Meet startup team Zippity
Bringing Vehicle Maintenance Into The 21st Century
Think about the last time you needed to get your car serviced. You probably had to take time off work. You likely sat in the mechanic shop killing time, or scrambled to get a loaner car while yours was being worked on. The entire system is inefficient and inconvenient.
Now, imagine an alternative where the mechanic comes directly to your workplace, offering routine maintenance and detailing without disrupting your day. That’s the idea behind Zippity, a startup launched by Tuck alumnus Ed Warren (’17).
Zippity recently finished its second round of seed funding and has raised about $8 million to date. Its repair services are operating throughout New England and in Dallas, through partnerships with major employers who allow Zippy to set up in their parking lots and alert employees about the convenient car service.
Yet when Warren, 33, first came to Dartmouth in 2015, he had only a vague idea for a business and the desire to become an entrepreneur.
“Car maintenance was outdated and inconvenient, and that seemed like something worth exploring,” said Warren, who grew up in West Lebanon, New Hampshire before getting his bachelor’s degree at Tufts University.
Once Warren arrived in Hanover, The Magnuson Center for Entrepreneurship helped him refine his idea and develop a plan for how to bring it to market in a profitable way. At an event co-sponsored by The Magnuson Center and Tuck, Warren met Russ Walker (Tuck ’17), who became his cofounder. Although Walker has since moved on from Zippity, his partnership was extremely valuable.
“It’s always better to have a partner in the foxhole with you rather than going at it solo,” Warren said.
The coursework at Tuck and the programing and guidance offered by The Magnuson Center gave Warren the structure to develop Zippity in a systematic and efficient manner. Warren, who served as an intercontinental ballistic missile officer with the U.S. Air Force before coming to Tuck, appreciated having an infrastructure to work within.
“What The Magnuson Center did really well was teach me how to bring structure to the unstructured world of entrepreneurship,” he said.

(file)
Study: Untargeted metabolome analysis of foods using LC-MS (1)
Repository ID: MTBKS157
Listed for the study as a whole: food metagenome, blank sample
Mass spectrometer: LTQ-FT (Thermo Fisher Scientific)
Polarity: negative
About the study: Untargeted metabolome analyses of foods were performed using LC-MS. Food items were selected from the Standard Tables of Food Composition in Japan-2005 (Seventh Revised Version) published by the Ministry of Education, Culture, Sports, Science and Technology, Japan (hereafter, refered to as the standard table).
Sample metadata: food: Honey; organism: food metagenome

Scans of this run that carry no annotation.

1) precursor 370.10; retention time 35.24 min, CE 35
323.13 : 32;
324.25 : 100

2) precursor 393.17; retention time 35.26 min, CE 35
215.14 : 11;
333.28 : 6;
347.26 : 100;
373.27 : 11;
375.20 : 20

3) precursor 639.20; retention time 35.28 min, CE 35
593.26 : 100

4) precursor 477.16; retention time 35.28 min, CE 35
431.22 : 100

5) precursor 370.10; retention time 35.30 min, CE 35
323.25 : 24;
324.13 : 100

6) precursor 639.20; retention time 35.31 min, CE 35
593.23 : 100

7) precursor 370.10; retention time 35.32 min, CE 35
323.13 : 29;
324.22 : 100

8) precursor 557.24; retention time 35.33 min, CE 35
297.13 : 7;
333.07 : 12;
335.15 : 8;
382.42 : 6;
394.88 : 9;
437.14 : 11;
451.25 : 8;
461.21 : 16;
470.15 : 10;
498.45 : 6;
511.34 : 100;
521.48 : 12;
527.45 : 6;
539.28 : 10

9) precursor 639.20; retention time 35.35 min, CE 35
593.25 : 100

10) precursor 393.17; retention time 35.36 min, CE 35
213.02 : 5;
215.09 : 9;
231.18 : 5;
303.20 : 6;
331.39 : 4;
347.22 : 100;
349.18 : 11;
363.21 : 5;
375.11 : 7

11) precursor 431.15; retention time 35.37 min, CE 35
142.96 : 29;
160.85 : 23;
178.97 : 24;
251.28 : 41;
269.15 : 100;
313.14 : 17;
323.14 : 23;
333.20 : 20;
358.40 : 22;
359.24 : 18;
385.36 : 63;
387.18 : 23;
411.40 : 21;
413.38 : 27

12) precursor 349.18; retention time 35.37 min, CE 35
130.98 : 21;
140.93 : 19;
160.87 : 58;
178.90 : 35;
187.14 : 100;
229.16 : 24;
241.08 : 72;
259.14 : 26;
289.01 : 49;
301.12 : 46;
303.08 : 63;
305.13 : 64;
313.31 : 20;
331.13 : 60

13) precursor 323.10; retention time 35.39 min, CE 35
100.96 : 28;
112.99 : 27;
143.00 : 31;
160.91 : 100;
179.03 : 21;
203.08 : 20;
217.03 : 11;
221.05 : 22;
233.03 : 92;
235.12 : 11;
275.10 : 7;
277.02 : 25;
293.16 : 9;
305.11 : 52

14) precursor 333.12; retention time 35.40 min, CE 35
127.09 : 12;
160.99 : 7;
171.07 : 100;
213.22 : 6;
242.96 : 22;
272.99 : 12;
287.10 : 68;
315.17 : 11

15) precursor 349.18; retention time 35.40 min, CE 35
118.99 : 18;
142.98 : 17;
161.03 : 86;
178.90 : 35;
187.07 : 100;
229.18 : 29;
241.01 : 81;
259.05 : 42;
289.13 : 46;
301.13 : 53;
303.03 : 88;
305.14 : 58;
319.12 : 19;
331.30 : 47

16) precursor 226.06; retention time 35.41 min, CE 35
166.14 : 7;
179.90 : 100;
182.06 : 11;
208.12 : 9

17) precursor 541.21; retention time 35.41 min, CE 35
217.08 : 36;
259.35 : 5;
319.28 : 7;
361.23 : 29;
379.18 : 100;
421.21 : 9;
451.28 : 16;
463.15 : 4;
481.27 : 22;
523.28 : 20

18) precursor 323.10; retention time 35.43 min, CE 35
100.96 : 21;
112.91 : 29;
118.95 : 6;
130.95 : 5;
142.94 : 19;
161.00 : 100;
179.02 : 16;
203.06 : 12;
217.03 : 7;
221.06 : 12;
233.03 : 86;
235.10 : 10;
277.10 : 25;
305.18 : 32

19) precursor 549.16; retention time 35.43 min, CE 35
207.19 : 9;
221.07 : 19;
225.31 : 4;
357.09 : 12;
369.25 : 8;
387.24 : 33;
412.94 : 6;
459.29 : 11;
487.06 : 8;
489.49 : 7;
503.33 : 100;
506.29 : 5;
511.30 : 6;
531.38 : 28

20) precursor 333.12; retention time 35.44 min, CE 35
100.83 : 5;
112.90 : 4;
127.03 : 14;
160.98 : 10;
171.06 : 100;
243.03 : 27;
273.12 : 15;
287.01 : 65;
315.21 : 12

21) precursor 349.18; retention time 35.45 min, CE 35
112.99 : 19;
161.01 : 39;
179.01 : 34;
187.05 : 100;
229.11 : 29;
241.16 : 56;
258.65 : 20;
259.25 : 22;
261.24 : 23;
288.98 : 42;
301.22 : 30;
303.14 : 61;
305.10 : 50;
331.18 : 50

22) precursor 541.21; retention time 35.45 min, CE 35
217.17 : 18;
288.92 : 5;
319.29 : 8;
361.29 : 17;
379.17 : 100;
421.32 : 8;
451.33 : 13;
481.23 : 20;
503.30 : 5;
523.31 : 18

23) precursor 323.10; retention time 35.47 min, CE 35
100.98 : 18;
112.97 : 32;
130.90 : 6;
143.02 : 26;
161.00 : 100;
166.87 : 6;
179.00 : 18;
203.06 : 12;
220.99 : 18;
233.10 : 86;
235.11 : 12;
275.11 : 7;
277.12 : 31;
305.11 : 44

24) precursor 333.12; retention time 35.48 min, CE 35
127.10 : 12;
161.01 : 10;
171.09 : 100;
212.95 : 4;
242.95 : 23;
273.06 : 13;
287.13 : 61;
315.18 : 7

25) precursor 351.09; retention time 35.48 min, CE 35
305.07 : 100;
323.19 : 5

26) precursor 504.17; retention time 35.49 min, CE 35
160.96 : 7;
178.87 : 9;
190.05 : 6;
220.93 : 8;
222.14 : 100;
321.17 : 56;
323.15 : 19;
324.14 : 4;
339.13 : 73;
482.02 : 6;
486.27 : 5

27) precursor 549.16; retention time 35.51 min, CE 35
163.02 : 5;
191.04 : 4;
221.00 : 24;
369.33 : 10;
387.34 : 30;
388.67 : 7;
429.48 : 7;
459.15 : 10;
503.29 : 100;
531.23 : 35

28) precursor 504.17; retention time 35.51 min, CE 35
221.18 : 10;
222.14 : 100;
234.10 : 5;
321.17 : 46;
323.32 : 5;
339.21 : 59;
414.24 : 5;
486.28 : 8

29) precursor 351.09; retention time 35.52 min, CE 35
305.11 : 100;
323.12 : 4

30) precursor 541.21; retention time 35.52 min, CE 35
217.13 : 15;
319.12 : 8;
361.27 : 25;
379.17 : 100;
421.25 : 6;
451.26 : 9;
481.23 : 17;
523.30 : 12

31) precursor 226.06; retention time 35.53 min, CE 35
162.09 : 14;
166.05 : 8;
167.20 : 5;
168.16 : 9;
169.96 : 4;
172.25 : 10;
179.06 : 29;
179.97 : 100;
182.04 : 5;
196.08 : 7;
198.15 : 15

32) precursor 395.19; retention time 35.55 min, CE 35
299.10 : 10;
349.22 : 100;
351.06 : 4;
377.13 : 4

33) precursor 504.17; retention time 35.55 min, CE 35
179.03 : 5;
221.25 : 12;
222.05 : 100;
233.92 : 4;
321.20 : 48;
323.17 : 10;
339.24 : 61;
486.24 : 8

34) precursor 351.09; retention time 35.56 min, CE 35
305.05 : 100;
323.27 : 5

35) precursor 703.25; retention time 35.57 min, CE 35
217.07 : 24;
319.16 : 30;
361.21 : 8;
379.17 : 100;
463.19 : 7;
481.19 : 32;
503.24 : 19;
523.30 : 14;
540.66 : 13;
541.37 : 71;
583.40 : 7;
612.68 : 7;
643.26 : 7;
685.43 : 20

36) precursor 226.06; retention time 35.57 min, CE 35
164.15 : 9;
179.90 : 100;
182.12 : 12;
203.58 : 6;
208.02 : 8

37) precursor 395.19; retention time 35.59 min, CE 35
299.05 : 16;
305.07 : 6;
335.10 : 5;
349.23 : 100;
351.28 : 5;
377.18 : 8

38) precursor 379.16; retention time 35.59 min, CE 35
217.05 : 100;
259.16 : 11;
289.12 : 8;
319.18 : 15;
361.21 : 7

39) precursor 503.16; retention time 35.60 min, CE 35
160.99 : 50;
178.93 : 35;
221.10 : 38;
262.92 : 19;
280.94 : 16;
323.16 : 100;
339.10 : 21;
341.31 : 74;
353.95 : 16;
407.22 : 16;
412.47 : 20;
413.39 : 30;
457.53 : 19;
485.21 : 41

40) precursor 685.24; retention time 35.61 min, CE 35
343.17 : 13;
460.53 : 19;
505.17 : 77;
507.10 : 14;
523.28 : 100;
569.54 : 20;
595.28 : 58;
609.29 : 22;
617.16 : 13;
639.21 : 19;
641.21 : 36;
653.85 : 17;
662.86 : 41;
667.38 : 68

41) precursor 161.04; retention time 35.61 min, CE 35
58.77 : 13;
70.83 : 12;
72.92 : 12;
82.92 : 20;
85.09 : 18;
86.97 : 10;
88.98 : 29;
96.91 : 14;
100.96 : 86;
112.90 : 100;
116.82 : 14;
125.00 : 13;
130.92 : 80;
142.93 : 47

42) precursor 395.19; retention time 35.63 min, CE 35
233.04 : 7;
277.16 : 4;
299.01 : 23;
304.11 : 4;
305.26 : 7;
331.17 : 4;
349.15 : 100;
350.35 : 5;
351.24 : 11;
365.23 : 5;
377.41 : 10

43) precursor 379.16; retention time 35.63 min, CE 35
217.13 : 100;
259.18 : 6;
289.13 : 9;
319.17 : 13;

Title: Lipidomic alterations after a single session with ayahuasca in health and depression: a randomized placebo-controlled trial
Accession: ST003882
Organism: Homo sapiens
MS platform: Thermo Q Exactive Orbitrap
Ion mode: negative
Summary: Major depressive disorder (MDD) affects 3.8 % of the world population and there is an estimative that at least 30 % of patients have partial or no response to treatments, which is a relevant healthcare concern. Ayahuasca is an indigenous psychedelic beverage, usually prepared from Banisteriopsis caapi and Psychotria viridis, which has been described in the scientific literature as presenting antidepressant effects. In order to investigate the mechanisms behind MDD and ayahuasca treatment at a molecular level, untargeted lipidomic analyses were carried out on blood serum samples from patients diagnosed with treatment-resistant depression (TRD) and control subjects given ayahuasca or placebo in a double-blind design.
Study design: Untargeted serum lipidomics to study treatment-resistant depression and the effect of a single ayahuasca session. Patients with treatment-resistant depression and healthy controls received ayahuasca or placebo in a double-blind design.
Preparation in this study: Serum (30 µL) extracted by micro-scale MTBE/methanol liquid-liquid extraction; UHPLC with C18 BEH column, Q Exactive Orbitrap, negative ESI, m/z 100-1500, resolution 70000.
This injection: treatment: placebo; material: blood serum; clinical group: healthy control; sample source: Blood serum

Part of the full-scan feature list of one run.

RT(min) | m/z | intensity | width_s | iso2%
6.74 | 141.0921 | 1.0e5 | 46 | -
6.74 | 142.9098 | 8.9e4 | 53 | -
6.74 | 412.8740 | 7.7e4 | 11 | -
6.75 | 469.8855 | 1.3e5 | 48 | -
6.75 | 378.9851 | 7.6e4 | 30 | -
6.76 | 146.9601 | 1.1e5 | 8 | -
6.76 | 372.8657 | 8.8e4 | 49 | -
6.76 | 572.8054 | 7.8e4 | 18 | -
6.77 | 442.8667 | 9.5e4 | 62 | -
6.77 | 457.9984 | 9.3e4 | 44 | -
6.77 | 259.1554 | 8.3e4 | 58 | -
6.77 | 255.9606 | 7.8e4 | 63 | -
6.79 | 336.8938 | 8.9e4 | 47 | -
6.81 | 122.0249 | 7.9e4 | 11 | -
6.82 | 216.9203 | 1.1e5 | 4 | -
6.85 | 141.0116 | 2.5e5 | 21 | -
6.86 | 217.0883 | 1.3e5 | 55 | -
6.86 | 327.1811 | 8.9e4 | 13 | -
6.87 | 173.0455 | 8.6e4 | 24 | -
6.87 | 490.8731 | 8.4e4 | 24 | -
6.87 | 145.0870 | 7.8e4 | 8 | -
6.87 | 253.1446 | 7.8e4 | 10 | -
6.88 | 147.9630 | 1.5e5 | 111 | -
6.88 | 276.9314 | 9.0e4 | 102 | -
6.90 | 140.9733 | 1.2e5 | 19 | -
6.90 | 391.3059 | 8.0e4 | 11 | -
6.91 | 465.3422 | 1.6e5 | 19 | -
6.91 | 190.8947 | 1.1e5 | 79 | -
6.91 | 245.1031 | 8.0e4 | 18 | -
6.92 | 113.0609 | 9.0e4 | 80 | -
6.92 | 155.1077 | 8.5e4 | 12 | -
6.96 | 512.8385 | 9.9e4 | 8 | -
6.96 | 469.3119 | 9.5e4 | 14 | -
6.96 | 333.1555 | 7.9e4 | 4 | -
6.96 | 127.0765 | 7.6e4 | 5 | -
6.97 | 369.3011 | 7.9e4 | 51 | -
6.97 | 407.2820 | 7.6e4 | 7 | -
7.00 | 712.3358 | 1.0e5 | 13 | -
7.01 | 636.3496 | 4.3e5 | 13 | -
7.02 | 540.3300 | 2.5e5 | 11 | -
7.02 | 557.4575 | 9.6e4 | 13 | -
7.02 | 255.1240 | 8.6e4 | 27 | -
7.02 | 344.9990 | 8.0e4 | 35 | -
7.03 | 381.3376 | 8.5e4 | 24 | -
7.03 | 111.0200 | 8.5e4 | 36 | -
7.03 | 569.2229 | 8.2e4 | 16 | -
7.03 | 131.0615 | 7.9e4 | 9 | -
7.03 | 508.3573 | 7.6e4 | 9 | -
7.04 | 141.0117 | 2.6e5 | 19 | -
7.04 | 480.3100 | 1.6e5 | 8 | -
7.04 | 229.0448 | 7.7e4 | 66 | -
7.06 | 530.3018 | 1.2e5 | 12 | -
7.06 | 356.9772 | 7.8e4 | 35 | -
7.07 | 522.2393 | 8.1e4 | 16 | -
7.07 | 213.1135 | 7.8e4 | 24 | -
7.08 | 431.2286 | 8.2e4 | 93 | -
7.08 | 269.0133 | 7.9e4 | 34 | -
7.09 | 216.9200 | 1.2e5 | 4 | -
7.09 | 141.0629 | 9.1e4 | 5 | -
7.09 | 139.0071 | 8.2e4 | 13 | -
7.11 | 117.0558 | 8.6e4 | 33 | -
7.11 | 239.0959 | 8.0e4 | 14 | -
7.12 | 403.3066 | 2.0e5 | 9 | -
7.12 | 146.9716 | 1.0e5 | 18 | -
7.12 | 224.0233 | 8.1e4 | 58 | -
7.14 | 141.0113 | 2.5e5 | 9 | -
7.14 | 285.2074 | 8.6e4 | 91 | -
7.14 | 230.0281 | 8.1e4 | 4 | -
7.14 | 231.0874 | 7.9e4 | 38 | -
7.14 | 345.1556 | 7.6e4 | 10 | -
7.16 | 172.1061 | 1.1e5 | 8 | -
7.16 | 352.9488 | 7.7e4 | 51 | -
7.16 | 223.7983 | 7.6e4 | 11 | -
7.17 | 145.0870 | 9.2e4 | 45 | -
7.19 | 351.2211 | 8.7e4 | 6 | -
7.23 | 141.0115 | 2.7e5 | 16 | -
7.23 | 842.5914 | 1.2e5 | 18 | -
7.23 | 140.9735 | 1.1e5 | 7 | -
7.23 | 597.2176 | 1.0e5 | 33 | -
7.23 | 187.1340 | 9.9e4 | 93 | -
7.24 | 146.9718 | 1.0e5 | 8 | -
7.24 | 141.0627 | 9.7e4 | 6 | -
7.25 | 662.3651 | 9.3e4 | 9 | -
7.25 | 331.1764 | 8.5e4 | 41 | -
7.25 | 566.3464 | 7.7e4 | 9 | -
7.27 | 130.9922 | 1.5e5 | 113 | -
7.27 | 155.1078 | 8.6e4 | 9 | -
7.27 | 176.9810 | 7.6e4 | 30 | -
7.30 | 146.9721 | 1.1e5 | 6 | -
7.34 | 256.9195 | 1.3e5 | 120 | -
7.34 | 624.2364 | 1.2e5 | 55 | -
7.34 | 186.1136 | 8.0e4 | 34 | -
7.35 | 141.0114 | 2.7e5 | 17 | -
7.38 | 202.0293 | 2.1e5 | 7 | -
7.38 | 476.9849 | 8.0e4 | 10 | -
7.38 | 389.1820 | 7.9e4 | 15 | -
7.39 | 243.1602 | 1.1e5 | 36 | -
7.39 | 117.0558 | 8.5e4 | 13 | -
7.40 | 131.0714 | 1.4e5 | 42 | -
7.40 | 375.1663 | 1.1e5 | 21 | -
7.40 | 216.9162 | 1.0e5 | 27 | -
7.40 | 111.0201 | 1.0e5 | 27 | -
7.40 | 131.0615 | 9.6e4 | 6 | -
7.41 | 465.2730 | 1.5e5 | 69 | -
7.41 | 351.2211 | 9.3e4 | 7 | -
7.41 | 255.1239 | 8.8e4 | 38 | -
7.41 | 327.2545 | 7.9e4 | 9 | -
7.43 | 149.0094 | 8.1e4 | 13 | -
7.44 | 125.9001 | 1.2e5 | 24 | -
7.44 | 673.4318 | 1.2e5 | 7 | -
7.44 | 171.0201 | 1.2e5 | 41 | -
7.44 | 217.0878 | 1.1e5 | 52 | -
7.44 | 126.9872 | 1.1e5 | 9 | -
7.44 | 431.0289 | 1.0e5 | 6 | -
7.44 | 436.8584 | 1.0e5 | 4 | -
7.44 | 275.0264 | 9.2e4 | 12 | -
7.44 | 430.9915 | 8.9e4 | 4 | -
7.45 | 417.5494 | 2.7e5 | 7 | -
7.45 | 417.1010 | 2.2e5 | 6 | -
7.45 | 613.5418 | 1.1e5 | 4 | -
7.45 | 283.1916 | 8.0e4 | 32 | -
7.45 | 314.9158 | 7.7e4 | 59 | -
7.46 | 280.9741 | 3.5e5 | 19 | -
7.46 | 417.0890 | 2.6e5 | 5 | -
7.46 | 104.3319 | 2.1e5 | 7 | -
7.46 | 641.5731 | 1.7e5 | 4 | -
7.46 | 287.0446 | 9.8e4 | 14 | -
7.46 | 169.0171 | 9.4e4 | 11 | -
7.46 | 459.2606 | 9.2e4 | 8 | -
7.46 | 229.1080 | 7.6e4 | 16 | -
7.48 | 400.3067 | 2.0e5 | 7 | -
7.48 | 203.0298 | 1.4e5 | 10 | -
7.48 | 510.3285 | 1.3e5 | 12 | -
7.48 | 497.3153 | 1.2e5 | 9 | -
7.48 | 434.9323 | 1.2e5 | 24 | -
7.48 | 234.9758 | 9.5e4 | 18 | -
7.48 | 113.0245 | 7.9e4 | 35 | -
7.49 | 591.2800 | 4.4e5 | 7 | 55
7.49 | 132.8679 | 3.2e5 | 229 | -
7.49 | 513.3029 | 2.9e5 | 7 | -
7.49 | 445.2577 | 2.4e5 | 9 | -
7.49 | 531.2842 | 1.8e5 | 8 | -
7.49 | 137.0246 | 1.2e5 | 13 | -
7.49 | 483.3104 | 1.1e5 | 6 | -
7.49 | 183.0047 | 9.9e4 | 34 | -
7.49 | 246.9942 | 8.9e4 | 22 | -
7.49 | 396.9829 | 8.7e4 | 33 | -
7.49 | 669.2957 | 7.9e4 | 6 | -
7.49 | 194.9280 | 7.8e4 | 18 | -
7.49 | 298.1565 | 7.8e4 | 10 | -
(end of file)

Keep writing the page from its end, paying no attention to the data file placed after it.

Rather than taking that haphazard approach to development, Warren learned to systematically test hypotheses, evaluate feedback and move forward with purpose. With guidance from the Magnuson Center, Warren and Walker gave themselves deadlines for decision making, which helped propel them forward.
“Really smart decision making in the entrepreneurial space comes from being able to close doors on things that aren’t working,” Warren said. “In a startup, where you don’t know how things are going to turn out, it can be tempting to throw things at the wall to see what sticks. That’s quick, but can be inefficient. You don’t take away solid lessons.”
Instead, “You have to hold yourself accountable to identifying what is and is not working. That forces your hand into making decisions quickly so you can start working on things that are showing results.”
With this in mind, Warren explored different iterations of Zippity. He conducted surveys and long-form interviews to really dig into the customer pain points around car maintenance. The main complaint was about the time and inconvenience of getting cars to the shop. Warren then needed to figure out how to make on-demand car servicing profitable. Partnering with employers and servicing multiple vehicles at one site lowered costs for Zippity, while still addressing the issue of convenience that was driving customer interest.
“There’s a mutually beneficial arrangement there,” Warren said.
Exploring these issues in coursework and mentorship before coming to market gave Zippity a more streamlined launch.
In addition to providing structure, The Magnuson Center provided Zippity with validation and financial support early on. During Warren’s first year at Tuck, Zippity received a small grant worth $1,000.
“It was just enough to get started,” Warren said.
Zippity went on to win multiple grants from The Magnuson Center, including a Founder Grant. The money was nice, but the recognition was equally important.
“The Magnuson Center had these smaller grants early on that were really helpful milestones for validating the idea,” Warren said.
Through The Magnuson Center, Warren was able to tap into local entrepreneurial networks that helped him connect with early angel funding. What started as local Upper Valley connections expanded to include Boston-based angel investors and eventually a relationship with the Boston venture capital firm Schooner Capital, which helped Zippity raise $3 million in September.
“The Dartmouth angel community was critical in the whole startup experience in a really integrated way,” Warren said. “If that infrastructure hadn’t been there, Zippity would not be here.”